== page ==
Marriage Equality was something I never thought I’d see in my lifetime. It was a myth, a story that we told each other; more pipe dream than reality. I’ve known I was gay since before I knew what the word even meant. And growing up, I knew that meant I’d never get married and that if I wanted children, I’d have to find someone to donate sperm or I’d adopt. These were the truths of my life, growing up as a gay woman in the Eighties. We had great hair, awesome fashion, and complete invisibility when it came to our rights.
Growing Up Gay
Before we get too deep into this, I want to make something abundantly clear; I believe that I was born a Dyke. I believe that regardless of what did or did not happen to me in my life, I would still be a Dyke. I say this because, many professionals in the world have put forward the nature vs nurture argument for sexuality. I don’t know whether they are correct or not, but I believe that I was born this way.
That being said, contrary to many other LGBTQ individuals, I never had a big “coming out” moment. In my house, you didn’t talk about sex; it was too risky. From the time I was six until I was seventeen, I was routinely sexually abused by my step-father and, despite telling my mother on two separate occasions, nothing was ever done about it until I was old enough and strong enough to make my threat to castrate him viable. He believed me and never touched me again. But the abuse was always there, so sex was never spoken about. So there wasn’t a “coming out” so much as there was just … me. I dated a handful of girls in high school and I dated one or two boys (I wanted to see if the feelings were the same … they were and they weren’t, but that’s a story for another day). I managed to get through high school (Catholic, no less), survive my abuse and get out of my parents house.
I dated here and there through my twenties. Had a couple of long term relationships that helped me to more firmly identify who I was. Came close to getting married to a wonderful guy but thankfully, our relationship didn’t last and we ended things before we had a chance to hate each other. He’s now one of my best friends, which is how we always should have been (waves at Dexter).
The next time I had a relationship with a woman, I began to realize that marriage equality didn’t exist. By this time, I no longer living in Massachusetts and I could already see the differences between the people I had grown up around and the rest of the country. This was in 2000/2001 and people were just starting to talk about it; there were whispers about people taking up legal efforts. I had begun to chat with a woman across the country (the early days of chat, when we had MSN Messenger … yeah, that’ll take you back) and even before I laid eyes on her, I knew I was lost.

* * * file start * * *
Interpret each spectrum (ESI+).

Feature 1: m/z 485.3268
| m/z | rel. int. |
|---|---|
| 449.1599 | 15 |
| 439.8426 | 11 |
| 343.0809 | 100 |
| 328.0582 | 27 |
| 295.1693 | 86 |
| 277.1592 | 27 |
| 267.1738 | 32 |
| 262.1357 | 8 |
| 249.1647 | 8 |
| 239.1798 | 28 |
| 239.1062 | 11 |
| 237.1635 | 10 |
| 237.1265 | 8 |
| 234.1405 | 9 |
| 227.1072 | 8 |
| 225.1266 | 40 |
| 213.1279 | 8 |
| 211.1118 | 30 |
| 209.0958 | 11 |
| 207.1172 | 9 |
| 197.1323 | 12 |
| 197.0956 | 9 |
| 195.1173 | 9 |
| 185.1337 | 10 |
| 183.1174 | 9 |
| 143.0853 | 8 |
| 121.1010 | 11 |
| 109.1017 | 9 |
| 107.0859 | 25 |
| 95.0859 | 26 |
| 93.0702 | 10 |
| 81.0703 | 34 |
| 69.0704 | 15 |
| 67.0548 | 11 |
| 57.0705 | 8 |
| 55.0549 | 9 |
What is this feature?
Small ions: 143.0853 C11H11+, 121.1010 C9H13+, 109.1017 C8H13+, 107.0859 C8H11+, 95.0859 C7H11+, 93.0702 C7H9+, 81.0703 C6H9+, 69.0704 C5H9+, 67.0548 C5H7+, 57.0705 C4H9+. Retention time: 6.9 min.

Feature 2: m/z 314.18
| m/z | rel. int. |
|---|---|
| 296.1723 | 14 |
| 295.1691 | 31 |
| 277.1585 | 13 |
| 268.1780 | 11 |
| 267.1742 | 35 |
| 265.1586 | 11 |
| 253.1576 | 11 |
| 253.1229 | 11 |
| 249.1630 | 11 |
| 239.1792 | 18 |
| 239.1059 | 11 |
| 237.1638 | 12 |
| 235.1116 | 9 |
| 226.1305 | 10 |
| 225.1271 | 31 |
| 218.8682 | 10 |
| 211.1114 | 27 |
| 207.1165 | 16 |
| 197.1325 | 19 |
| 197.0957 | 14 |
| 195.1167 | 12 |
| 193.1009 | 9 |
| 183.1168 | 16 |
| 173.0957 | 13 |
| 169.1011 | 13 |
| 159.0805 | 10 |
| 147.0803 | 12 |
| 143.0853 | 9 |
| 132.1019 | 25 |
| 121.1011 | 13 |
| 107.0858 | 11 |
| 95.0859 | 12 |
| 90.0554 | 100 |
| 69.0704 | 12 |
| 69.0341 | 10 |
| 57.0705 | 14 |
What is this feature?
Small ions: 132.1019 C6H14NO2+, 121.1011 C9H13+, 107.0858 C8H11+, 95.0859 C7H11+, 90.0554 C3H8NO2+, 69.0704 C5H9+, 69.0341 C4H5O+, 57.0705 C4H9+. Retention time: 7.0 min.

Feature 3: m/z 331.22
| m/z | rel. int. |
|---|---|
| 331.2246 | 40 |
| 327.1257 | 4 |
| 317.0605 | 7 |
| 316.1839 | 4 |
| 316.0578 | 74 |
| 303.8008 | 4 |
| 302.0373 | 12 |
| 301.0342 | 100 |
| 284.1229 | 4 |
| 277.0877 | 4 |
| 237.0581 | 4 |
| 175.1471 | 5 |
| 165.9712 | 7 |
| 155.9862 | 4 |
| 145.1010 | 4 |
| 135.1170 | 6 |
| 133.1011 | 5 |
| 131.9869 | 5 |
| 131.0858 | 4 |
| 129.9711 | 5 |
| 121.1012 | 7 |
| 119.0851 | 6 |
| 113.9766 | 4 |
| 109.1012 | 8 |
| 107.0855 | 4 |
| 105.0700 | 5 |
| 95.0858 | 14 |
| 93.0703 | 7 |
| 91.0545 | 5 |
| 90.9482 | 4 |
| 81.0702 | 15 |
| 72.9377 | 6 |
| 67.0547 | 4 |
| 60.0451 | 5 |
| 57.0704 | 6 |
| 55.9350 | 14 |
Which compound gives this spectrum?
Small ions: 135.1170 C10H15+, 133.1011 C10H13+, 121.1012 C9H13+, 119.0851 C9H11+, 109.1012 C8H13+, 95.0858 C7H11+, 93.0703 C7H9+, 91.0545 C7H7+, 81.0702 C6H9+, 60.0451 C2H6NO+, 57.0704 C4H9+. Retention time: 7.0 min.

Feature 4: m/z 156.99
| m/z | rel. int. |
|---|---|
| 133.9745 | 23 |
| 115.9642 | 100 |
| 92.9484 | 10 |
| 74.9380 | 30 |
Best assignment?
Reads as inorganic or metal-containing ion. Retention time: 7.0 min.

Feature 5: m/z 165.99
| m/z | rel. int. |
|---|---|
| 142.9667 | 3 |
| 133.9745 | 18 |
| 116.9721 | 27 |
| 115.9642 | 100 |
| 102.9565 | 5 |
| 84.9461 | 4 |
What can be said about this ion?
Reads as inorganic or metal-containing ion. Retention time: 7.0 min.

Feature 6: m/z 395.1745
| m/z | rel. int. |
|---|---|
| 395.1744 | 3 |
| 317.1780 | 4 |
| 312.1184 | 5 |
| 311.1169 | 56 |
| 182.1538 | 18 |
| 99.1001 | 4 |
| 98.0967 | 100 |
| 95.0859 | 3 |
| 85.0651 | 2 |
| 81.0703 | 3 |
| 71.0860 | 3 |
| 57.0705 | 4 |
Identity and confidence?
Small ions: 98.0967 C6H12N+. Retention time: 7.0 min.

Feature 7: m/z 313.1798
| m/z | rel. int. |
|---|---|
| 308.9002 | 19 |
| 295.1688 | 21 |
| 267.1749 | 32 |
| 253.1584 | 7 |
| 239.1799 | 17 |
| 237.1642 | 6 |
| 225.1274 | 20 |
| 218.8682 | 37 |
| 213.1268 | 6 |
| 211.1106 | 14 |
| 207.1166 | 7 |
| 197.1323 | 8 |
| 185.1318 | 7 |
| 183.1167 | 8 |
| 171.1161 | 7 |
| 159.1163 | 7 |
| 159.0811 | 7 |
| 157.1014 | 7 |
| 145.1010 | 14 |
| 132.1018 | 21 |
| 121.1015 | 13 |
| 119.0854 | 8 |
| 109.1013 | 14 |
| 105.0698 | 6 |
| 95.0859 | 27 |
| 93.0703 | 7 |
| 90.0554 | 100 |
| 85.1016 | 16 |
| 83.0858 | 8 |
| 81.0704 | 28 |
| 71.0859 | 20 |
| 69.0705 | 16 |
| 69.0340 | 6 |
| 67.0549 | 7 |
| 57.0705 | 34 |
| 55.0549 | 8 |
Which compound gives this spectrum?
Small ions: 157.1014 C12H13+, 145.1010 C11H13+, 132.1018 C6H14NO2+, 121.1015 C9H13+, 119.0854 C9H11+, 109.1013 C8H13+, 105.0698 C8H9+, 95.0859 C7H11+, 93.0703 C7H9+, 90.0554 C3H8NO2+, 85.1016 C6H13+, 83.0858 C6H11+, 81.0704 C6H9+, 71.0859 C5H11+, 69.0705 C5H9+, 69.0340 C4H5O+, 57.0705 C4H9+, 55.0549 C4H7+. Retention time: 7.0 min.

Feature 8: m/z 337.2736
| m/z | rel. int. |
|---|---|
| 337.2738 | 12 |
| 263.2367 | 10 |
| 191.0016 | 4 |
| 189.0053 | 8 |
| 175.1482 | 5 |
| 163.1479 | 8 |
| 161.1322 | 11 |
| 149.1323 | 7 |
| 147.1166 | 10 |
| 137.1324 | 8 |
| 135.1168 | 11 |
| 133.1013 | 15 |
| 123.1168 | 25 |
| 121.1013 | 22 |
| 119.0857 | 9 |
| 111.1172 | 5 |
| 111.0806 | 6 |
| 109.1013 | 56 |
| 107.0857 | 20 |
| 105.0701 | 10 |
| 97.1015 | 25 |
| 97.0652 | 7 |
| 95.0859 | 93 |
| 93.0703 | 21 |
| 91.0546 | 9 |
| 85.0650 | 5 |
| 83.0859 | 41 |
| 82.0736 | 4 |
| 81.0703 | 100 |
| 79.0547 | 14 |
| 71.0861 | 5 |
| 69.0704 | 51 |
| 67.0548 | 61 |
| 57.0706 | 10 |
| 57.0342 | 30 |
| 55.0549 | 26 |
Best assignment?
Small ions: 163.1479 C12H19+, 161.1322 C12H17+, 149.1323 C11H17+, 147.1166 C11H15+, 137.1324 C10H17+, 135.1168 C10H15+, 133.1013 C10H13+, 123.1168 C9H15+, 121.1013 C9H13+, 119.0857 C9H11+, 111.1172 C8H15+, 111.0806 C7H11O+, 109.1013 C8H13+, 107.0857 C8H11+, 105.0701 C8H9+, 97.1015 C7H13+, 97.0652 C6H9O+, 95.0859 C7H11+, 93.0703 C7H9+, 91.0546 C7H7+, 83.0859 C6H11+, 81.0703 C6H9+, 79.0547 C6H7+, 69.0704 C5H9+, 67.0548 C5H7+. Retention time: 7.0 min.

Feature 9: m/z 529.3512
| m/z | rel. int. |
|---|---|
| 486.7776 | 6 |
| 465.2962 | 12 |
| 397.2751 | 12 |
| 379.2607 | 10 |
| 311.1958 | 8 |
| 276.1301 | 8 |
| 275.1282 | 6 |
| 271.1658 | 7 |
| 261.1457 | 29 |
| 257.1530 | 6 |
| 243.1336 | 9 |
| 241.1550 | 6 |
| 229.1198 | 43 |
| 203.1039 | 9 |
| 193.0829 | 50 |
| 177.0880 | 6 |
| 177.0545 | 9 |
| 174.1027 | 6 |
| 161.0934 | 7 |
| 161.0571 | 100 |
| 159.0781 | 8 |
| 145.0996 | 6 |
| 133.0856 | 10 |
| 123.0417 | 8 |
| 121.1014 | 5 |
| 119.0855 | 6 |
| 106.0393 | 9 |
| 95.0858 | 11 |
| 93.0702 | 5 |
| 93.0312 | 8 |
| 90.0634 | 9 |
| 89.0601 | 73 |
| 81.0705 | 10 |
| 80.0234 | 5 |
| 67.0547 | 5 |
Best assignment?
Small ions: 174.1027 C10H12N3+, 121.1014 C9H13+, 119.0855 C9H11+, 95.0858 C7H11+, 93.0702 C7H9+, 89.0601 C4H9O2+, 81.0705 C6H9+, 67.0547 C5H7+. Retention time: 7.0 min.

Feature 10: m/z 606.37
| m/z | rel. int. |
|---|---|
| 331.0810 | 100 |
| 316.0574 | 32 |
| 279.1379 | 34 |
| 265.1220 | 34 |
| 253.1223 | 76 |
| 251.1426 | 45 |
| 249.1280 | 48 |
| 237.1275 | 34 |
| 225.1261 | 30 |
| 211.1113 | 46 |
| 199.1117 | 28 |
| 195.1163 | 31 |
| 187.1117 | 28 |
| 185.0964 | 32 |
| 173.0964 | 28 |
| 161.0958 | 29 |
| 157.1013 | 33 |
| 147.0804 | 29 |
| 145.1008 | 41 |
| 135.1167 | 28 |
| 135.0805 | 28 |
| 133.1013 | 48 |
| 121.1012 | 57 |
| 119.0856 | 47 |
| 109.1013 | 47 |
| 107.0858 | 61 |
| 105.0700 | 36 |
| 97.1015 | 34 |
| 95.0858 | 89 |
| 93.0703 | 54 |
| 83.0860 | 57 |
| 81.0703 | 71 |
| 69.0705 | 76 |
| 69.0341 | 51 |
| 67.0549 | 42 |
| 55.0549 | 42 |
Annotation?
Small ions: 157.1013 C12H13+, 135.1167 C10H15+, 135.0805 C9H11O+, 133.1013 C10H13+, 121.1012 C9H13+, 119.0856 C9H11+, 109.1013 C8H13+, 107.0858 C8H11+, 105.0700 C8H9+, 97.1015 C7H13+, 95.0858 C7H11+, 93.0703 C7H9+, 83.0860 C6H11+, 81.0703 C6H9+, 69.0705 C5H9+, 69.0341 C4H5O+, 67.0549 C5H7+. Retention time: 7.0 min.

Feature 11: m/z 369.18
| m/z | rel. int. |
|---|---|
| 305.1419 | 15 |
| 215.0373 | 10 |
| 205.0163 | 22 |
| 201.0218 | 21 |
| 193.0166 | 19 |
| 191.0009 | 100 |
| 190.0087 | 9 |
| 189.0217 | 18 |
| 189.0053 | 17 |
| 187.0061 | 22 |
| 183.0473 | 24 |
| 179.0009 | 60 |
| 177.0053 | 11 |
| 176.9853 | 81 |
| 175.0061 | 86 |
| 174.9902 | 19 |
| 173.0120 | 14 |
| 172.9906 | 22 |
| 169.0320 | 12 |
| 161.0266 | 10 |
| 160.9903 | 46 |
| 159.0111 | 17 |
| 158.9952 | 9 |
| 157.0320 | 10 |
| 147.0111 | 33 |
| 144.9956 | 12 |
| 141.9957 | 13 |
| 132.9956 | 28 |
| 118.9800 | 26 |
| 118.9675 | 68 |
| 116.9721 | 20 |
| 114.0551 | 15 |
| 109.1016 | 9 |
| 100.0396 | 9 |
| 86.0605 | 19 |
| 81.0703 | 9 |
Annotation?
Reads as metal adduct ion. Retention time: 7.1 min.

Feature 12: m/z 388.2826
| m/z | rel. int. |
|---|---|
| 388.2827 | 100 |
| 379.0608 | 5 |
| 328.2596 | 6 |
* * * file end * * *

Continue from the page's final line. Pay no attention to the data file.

By 2002, she and I were living together and starting to build our life together. We were raising our son and, while I missed the early stuff, like first steps and first words, I got to see the fun stuff … like the first time my California born son took a header on a patch of ice and went down on his ass. Or the first time he saw snow (I was expecting excitement; I got ‘shut the door. Its cold.”). It was love at first sight for me and, by 2004, I was already asking her to marry me. I knew it wouldn’t be legally binding but I wanted to show her how important she was to me.
In 2005, Massachusetts became the first state to openly welcome same-sex marriage. Prior to that, there were no laws anywhere that specifically prohibited marriage equality but it was “not done”. (I’m so proud my home state was the first one). We were living back in Massachusetts by 2006 and I really started asking. And she really kept saying no. I didn’t understand why; we loved each other and it’s legal here so, what’s the problem?
My wife had never had a “coming out” to her ultra-conservative, religious family. She was petrified of telling them, terrified of the rejection that may accompany such an announcement (let’s face it, coming out even just a decade ago, usually accompanied horror stories more often than joyous acceptance). So I waited. I was happy to just have a life with her.